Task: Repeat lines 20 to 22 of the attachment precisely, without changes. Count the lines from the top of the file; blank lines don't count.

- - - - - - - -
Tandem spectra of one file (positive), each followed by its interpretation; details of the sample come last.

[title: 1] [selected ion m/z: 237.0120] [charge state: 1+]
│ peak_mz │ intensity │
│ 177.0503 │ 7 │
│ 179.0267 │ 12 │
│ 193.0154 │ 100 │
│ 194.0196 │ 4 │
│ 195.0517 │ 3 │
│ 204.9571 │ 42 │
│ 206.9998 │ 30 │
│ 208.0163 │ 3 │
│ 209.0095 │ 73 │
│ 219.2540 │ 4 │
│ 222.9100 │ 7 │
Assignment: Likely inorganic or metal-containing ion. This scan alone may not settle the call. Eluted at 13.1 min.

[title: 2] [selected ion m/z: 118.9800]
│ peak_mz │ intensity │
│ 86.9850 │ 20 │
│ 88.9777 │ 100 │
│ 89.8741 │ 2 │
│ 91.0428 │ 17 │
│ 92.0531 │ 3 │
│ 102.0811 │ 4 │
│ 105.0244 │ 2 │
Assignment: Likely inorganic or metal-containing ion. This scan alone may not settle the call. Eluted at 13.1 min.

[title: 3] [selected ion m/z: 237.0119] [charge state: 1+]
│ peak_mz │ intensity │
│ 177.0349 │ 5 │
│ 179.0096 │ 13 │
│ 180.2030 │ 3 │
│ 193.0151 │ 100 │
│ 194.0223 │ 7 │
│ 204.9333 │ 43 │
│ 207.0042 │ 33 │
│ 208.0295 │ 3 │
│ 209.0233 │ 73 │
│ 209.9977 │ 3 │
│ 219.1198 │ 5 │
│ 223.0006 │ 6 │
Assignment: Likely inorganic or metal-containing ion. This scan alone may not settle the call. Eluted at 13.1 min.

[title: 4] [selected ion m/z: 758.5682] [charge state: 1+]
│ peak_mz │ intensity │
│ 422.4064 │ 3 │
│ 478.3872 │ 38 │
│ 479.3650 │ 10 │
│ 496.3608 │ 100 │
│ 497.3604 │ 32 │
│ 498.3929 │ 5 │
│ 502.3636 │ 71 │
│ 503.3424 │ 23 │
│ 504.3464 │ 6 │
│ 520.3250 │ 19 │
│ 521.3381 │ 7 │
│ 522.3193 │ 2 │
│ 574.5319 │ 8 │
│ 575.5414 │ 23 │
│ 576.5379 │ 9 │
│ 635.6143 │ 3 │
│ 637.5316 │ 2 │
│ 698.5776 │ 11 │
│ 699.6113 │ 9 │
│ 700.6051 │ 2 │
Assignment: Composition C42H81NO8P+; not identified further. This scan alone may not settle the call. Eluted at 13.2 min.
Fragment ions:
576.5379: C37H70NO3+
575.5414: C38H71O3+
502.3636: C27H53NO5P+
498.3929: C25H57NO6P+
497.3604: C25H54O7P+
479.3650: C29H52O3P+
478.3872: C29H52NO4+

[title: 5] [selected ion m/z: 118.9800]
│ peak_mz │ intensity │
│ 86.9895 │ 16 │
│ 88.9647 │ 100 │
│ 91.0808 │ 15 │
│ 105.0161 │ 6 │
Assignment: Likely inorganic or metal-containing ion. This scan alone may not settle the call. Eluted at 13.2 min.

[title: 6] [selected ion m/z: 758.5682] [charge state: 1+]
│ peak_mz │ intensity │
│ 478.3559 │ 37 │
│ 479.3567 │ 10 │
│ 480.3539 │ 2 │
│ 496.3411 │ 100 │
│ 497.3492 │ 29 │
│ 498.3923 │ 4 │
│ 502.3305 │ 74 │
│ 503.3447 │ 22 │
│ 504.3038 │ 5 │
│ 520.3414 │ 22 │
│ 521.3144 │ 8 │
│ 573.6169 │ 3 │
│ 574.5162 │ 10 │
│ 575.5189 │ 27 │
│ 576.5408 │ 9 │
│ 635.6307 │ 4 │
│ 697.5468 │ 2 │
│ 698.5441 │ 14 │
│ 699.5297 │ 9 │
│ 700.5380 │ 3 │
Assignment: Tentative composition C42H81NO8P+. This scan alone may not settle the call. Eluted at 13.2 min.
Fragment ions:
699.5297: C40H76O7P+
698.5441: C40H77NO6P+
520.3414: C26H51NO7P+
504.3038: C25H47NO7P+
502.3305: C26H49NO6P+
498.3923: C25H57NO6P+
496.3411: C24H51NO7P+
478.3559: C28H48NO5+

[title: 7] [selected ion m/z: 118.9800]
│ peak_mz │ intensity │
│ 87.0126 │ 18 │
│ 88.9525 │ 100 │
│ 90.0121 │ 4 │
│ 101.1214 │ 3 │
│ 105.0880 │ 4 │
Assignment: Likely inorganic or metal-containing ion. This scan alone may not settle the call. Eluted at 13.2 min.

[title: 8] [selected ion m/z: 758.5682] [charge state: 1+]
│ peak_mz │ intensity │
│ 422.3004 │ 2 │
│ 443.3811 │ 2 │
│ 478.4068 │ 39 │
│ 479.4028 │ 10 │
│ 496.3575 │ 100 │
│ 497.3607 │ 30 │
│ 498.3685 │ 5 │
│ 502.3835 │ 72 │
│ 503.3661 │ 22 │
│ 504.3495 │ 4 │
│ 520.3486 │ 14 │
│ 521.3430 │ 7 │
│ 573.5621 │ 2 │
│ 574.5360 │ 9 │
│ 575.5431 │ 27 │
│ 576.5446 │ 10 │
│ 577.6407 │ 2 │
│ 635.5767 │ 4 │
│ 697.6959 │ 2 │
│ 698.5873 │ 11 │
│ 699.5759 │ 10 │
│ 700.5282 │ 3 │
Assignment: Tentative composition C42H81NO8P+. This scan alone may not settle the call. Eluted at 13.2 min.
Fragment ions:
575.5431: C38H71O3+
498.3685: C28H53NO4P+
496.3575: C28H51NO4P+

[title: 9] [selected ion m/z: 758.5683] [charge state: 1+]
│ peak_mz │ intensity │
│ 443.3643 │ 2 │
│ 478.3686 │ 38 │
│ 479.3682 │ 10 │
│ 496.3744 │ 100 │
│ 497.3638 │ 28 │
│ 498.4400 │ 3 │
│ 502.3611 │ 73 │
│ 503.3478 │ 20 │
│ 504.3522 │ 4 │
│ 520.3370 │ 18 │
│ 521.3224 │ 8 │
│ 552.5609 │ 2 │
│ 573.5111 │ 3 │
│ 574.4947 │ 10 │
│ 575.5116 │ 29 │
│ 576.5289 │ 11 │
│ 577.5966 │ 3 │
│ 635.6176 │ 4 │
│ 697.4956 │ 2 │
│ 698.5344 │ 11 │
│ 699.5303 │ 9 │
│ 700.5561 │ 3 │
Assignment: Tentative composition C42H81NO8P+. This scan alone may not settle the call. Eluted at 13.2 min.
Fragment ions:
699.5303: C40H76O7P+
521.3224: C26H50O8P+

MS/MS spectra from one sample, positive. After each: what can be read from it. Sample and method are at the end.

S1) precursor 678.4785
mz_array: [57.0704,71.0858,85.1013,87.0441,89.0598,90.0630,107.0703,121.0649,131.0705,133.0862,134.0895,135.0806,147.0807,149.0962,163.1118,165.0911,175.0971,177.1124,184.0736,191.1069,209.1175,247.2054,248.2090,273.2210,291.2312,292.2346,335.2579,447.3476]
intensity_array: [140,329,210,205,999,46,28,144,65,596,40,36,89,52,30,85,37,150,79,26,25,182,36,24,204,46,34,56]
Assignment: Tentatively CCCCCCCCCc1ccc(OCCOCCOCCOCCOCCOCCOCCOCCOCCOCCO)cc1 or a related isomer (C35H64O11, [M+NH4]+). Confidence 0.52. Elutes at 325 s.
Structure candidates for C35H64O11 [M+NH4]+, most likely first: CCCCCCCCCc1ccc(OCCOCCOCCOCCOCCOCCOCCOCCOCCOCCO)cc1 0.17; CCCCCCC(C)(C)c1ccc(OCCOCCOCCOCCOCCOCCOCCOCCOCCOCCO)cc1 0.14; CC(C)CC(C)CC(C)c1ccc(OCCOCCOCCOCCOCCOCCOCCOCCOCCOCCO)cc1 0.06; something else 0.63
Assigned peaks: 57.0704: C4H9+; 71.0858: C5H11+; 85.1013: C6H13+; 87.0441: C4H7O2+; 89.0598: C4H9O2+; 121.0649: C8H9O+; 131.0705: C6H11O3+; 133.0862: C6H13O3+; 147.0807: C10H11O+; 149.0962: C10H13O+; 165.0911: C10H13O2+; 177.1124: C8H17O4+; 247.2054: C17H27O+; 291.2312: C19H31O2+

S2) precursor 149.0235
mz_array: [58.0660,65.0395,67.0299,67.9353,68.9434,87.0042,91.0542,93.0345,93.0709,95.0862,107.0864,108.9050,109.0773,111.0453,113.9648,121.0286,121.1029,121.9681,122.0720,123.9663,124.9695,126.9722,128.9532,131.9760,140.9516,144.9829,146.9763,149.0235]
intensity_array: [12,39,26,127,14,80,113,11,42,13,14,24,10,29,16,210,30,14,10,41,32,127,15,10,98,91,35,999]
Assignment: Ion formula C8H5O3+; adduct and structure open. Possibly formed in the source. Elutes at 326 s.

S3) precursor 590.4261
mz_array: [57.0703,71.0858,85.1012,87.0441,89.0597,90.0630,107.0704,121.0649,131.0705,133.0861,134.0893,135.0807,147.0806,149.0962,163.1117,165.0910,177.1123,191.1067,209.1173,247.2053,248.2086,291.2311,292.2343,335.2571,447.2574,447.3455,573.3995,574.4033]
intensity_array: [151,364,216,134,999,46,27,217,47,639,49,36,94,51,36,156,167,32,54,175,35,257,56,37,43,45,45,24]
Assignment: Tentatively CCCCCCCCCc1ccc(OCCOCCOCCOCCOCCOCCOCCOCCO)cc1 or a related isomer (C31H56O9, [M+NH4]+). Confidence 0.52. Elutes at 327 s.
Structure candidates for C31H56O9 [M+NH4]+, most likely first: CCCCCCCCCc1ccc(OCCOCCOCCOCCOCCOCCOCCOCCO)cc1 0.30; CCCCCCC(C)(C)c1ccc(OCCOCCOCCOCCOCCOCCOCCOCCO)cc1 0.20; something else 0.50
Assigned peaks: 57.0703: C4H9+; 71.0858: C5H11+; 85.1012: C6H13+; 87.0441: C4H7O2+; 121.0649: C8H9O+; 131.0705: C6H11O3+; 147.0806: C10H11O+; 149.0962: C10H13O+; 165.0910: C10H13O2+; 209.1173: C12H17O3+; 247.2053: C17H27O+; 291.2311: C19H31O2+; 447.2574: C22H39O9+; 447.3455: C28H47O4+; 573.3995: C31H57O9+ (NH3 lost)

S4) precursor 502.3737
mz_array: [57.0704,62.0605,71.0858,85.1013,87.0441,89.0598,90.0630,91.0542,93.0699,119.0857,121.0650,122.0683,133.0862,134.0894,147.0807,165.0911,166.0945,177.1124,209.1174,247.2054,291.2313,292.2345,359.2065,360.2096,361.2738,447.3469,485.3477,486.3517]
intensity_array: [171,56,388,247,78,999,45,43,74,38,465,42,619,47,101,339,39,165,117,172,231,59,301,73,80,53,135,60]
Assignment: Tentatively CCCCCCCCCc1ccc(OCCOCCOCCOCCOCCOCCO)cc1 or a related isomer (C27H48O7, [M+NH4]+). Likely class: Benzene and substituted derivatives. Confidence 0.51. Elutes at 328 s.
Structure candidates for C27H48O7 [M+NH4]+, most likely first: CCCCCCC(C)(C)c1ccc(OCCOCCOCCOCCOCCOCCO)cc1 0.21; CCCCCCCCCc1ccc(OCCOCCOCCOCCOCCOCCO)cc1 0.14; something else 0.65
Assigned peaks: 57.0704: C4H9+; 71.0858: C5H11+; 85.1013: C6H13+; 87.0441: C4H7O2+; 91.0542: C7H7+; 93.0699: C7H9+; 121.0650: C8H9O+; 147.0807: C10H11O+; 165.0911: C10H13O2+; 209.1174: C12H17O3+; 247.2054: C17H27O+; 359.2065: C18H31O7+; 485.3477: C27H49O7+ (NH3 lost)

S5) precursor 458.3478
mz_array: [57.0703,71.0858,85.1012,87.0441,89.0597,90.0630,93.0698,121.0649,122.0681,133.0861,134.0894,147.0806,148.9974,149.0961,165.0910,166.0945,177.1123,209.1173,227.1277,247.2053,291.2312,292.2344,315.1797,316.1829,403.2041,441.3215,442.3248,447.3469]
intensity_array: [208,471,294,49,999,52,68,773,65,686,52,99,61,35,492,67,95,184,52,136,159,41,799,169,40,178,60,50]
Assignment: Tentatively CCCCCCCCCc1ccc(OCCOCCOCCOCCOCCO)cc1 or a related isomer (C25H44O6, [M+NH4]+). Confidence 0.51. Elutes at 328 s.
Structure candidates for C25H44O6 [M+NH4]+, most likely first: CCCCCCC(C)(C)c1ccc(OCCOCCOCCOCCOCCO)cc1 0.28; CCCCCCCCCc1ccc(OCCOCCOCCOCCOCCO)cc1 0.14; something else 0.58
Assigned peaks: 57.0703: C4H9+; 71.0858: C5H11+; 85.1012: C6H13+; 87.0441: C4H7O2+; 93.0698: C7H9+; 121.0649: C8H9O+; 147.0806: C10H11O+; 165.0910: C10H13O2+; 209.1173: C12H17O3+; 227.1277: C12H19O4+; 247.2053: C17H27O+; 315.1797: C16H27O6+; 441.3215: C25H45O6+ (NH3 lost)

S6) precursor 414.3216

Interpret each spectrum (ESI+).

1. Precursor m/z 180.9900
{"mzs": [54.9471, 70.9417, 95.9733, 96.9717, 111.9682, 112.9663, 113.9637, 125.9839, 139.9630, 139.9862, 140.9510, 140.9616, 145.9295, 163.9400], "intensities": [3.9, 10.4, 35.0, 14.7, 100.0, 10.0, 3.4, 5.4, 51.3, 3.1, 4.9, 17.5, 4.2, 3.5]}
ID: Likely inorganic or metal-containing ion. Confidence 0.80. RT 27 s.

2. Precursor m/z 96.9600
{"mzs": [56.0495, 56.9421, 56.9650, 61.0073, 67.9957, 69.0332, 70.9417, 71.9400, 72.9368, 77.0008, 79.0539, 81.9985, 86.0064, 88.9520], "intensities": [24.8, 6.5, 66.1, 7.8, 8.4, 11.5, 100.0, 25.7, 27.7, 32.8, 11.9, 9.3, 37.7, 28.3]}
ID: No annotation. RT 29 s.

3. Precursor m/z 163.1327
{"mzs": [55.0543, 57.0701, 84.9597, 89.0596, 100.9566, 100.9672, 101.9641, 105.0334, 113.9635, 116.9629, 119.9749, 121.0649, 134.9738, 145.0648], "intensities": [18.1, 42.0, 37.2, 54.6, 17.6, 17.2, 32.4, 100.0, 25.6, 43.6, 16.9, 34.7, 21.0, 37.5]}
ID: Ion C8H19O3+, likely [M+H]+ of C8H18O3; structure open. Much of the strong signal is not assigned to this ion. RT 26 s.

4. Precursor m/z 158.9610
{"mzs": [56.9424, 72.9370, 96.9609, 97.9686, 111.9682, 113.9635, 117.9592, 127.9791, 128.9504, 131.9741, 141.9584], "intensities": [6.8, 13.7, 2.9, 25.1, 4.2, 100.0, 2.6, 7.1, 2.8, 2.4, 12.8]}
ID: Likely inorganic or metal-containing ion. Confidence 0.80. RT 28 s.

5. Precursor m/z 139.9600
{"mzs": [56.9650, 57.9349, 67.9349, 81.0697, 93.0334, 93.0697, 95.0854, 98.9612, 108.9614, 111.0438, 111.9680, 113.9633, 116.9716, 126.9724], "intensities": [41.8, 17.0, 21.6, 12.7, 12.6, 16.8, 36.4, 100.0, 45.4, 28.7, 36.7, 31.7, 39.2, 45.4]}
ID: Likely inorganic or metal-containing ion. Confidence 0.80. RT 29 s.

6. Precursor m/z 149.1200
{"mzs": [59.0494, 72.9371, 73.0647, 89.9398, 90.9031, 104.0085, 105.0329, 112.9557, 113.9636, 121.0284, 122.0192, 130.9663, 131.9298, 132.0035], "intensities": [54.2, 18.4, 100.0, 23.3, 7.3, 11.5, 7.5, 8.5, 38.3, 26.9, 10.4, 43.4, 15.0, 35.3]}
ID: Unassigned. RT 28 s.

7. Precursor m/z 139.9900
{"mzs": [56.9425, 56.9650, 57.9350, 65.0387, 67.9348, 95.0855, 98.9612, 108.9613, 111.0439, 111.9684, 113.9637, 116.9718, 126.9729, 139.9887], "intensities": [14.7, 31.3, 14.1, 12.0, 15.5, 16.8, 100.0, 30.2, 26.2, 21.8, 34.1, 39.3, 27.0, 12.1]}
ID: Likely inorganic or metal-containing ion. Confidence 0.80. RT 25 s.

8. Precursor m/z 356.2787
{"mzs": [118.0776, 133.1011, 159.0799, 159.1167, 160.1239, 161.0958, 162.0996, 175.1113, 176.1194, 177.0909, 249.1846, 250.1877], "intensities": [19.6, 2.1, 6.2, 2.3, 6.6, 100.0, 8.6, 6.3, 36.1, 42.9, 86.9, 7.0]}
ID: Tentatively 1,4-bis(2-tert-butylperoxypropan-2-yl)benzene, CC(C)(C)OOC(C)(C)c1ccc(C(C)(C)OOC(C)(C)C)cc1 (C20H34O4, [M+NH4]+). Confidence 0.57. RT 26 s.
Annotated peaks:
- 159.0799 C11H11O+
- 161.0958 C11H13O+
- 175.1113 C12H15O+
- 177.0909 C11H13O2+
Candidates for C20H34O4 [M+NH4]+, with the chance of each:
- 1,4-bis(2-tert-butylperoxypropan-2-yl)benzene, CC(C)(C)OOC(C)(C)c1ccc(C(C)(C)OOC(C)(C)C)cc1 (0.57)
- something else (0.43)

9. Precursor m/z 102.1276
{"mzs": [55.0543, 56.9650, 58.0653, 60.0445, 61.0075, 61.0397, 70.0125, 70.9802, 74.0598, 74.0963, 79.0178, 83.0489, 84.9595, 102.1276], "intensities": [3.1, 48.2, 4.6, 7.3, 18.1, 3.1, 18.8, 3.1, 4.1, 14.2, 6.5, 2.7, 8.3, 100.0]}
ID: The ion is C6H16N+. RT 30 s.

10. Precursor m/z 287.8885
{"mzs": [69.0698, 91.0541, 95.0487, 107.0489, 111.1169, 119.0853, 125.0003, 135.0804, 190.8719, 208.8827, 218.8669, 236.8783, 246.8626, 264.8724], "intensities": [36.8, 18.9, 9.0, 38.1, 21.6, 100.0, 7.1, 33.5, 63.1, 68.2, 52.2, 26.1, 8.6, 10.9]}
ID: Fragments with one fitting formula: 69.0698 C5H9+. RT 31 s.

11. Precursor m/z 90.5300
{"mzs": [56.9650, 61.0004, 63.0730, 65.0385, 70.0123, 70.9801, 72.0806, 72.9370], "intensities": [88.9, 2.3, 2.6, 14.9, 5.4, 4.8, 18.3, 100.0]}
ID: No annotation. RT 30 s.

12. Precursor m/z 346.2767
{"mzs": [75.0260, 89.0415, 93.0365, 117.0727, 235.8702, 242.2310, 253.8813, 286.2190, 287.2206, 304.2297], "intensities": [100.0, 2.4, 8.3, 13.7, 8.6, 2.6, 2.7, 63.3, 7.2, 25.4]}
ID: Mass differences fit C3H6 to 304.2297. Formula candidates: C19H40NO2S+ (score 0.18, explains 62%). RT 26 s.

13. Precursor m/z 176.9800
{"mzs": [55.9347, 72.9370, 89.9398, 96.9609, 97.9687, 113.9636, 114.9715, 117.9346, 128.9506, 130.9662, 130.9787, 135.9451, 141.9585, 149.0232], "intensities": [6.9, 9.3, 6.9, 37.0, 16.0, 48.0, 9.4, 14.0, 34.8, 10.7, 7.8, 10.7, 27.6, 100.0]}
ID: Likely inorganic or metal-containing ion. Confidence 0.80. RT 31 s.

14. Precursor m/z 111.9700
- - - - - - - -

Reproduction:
│ 89.8741 │ 2 │
│ 91.0428 │ 17 │
│ 92.0531 │ 3 │